Common law rights must be retained for WA victims of MVA – ALA
11th Sep 2013
“The fundamental right of Western Australians to be able to afford lifetime medical care following motor vehicle injury must be retained along side any new no-fault scheme, or the quality of life for injury victims will be eroded,” Australian Lawyers Alliance personal injury spokesman Asanka Gunasekera said today.
Mr Gunasekera was responding to calls from the WA medical profession for the WA Government to adopt a wholly no-fault state system.
“The ALA believes people injured in accidents should be able to exercise their fundamental common law right to pursue damages for the full extent of their injuries” Mr Gunasekera said.
“The no-fault scheme should be regarded as a safety net. It should provide for an injured person’s needs especially where there is no other party at fault.
In other jurisdictions, no-fault schemes have provided a drip feed system of care to those catastrophically injured. In other cases, individuals have had to push for access to essential medical services and are required to justify their needs with an excess of medical reports,” Mr Gunasekera said.
“People must remember that once legislation is adopted and common law opportunities removed they will be extremely hard, if not impossible, to resurrect,” he said.
“No-fault schemes are also open to legislative change. Once rights are restricted to certain amounts those amounts tend to be made smaller and smaller depending on the whim of Government.”
Mr Gunasekera pointed to the recent experience in South Australia where approximately 5000 people lost their right to compensation or had them drastically reduced after the state switched to a no-fault model in July.
“These 5000 people were left with little to compensate them for their losses,” he said.
Mr Gunasekera said the NSW no-fault scheme, which had been held up as a model for other jurisdictions to follow, had some serious problems.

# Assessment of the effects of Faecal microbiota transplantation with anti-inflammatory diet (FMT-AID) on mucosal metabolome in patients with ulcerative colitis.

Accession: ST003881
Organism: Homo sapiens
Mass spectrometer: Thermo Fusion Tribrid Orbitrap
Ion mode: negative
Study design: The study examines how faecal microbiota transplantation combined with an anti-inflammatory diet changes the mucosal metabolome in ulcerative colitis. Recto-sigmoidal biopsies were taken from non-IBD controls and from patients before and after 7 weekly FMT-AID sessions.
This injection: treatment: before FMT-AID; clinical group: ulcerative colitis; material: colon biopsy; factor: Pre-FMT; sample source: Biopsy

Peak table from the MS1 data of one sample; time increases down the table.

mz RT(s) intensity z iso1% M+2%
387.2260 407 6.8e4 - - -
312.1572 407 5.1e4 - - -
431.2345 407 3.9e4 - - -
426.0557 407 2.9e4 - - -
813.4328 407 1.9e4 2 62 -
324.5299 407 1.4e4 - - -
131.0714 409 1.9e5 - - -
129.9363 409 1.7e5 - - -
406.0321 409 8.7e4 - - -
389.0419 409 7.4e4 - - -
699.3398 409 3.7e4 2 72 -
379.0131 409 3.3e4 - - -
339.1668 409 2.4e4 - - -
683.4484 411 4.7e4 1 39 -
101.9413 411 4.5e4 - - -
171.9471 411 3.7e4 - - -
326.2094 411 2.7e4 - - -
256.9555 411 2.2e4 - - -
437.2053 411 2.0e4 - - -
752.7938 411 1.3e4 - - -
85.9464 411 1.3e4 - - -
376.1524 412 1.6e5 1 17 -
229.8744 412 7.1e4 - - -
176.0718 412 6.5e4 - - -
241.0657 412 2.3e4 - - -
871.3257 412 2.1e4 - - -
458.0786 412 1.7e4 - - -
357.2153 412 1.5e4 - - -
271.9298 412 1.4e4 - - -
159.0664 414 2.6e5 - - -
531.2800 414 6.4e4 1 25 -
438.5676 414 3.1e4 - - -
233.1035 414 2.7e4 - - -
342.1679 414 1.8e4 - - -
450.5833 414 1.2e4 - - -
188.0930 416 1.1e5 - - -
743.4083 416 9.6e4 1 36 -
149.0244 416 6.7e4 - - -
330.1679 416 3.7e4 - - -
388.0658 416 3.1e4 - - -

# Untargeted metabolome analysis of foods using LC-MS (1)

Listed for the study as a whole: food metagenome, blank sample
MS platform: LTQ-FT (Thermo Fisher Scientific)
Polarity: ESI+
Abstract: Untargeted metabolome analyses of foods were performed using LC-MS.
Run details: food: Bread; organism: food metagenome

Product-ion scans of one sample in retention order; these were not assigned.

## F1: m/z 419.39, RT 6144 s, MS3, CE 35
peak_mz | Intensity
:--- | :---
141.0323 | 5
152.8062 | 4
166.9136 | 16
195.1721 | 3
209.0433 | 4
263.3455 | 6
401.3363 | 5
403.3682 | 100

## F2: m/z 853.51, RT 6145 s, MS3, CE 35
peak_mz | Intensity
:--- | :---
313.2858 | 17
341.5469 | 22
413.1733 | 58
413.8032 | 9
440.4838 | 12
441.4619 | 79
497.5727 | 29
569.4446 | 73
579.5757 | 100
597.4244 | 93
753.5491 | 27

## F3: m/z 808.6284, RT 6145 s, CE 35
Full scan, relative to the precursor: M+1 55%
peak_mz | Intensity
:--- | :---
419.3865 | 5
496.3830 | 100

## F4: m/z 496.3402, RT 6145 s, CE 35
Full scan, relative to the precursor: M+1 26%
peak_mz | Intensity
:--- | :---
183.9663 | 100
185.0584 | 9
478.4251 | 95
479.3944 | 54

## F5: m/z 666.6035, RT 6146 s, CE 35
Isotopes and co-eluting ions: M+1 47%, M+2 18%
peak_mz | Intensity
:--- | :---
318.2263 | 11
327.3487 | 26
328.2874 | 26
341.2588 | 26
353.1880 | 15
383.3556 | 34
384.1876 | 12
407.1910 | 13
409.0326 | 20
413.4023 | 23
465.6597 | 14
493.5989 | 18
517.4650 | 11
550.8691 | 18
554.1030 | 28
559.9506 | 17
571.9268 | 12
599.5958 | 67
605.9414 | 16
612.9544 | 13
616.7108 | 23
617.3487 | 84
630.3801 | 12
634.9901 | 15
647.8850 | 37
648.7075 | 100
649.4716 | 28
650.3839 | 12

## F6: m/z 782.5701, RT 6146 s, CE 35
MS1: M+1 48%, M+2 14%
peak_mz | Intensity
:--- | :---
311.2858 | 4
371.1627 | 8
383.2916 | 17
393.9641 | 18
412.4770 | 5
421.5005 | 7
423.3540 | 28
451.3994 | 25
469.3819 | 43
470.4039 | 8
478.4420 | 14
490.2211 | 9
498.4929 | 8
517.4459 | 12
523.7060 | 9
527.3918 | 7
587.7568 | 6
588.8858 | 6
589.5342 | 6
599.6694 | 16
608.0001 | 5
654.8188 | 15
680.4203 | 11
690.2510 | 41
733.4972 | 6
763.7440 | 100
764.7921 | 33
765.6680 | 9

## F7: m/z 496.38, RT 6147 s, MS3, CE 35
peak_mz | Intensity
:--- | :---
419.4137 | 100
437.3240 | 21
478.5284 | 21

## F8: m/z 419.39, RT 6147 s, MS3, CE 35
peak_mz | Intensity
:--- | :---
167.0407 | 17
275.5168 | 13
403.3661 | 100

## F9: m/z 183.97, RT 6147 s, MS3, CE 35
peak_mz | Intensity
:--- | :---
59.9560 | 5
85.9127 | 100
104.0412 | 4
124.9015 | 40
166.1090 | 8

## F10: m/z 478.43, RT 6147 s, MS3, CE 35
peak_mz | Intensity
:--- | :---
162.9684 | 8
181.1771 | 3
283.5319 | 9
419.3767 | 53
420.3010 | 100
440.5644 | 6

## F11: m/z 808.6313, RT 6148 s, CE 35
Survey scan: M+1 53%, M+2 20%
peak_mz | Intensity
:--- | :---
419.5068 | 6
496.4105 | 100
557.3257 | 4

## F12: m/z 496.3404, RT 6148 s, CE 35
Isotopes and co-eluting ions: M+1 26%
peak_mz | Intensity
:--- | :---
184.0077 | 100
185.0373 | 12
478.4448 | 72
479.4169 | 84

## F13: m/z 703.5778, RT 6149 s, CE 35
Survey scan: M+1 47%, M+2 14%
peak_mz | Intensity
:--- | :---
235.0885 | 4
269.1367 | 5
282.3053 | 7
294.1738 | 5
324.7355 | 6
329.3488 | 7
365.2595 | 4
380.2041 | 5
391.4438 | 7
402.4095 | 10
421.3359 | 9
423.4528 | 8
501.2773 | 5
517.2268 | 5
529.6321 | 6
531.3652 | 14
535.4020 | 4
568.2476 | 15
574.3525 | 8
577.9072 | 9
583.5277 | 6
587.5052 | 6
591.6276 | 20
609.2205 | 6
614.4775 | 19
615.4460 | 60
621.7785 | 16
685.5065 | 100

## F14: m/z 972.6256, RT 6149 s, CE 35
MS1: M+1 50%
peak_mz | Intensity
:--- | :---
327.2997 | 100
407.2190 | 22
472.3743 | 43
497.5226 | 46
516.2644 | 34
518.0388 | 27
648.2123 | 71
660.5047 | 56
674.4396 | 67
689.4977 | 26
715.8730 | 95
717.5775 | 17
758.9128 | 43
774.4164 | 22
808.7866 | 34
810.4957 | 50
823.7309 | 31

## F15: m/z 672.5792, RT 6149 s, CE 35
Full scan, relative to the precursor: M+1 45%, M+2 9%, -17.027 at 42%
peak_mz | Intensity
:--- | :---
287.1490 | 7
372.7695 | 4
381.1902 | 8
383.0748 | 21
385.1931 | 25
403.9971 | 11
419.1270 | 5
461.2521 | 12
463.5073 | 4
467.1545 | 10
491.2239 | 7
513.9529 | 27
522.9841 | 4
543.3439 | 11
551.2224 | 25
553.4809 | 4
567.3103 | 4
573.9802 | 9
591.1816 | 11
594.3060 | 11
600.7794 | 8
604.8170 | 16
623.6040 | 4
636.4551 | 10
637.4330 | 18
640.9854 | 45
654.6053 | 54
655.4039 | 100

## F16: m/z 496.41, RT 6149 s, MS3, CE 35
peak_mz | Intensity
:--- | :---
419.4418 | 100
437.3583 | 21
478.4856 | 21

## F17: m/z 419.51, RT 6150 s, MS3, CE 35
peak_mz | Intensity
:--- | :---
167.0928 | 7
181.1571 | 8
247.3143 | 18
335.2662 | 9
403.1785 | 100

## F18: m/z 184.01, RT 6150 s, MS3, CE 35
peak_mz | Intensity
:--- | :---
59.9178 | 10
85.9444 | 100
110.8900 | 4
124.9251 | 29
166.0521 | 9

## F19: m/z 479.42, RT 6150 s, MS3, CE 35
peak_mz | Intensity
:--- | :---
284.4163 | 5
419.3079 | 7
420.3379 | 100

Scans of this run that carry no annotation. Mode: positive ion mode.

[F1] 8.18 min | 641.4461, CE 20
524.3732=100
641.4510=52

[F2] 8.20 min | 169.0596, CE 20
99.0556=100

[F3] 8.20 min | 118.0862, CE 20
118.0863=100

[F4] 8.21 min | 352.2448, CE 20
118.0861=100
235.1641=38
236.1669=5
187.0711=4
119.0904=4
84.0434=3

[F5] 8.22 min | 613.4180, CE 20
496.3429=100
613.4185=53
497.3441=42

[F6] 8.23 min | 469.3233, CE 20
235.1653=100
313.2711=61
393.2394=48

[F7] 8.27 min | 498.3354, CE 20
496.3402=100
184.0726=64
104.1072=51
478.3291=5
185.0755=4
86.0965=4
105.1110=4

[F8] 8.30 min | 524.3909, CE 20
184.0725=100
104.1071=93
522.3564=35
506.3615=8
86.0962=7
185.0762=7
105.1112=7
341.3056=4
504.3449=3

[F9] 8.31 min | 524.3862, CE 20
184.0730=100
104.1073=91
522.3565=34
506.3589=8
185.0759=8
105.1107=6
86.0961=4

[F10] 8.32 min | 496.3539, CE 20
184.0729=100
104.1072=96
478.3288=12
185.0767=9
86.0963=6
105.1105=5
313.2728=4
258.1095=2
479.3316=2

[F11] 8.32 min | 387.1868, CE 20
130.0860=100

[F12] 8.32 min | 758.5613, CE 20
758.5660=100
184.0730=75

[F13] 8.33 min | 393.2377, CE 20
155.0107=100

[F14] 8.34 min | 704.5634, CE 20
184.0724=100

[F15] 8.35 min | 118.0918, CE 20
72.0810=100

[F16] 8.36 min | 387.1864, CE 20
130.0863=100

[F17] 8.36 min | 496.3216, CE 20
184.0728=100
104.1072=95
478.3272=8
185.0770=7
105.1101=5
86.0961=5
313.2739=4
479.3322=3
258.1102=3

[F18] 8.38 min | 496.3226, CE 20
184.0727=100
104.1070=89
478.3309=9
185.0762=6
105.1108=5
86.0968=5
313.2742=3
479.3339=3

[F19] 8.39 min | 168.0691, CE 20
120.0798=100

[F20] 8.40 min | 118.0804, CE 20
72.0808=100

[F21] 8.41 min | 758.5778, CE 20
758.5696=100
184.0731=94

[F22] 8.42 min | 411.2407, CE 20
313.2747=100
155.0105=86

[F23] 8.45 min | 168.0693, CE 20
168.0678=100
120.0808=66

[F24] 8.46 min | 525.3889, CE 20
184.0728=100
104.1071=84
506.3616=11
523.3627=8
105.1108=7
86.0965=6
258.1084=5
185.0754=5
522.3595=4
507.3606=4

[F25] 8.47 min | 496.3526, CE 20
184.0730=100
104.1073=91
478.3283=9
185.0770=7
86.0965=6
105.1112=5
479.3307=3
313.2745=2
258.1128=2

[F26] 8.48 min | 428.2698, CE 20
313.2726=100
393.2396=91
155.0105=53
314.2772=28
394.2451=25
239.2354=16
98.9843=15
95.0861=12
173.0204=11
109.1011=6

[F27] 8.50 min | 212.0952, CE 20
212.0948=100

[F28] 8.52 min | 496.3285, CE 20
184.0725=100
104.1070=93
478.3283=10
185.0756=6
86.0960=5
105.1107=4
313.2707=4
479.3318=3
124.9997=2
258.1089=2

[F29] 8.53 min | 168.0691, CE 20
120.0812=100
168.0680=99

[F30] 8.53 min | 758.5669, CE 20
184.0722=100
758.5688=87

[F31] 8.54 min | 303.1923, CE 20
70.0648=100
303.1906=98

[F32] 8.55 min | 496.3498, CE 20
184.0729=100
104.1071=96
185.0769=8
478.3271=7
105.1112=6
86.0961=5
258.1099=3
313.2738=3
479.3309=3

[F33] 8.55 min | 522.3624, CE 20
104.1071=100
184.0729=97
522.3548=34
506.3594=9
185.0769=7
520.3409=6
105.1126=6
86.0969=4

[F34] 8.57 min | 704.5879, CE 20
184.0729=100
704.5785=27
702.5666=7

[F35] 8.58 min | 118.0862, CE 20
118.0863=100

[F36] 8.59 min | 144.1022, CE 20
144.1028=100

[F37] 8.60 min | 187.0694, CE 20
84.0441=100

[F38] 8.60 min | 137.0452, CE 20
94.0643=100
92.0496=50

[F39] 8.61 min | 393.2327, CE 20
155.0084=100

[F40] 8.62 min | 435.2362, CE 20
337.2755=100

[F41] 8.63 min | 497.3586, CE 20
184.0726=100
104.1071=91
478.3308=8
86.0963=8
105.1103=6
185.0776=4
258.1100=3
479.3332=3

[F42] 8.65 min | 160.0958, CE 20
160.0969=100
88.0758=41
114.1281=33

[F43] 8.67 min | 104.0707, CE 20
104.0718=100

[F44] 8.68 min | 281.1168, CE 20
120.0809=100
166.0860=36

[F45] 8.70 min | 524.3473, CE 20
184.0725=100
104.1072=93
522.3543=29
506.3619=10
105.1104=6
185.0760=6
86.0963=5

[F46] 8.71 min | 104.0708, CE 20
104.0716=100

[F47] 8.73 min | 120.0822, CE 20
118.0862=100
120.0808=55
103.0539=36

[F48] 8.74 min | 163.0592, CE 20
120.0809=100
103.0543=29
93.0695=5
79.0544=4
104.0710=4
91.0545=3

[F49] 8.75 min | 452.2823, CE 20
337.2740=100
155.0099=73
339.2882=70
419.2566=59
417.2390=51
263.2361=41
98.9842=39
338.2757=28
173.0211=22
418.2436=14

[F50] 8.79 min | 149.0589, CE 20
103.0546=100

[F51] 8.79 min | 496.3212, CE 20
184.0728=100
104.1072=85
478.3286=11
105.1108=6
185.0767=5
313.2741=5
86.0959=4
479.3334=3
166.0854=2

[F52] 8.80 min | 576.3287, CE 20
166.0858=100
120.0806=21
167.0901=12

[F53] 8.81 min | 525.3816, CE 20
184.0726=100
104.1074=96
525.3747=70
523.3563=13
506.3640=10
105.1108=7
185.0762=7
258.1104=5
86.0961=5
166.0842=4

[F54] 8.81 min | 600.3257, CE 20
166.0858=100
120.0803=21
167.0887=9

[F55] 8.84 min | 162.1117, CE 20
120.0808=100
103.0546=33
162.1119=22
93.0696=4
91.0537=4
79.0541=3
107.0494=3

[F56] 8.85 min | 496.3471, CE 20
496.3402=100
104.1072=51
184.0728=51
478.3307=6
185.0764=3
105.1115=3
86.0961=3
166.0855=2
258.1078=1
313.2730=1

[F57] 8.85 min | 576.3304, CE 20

“Scheme amendments removed any ability for people to receive support for family care. By volunteering to provide such services, household members, in effect, now become unpaid subsidisers of the NSW scheme. The amendments also gave the Scheme authority power to assess what constitutes ‘reasonably and necessary’ support or ‘excluded expenses’ – meaning that the goalposts can shift at any time,” he said.
Mr Gunasekera said treating doctors also complained of excess paperwork and slow service delivery. Additionally, the use of tender processes meant services were often provided by the cheapest and least reliable agents and rural areas had the most difficulty in accessing services that were provided.
“This is a particular concern for Western Australia,” he said.
Mr Gunasekera said the only way to ensure people’s lives weren’t negatively affected by introducing a government funded support scheme was to ensure that all the benefits of a fault based system existed along side it.
“WA’s trial of the NDIS is unique across the country – rolling out My Way and DisabilityCare at the same time. There is also an opportunity for WA to provide an effective testing ground for the rest of the country, through continuing to protect common law rights to sue,” he said.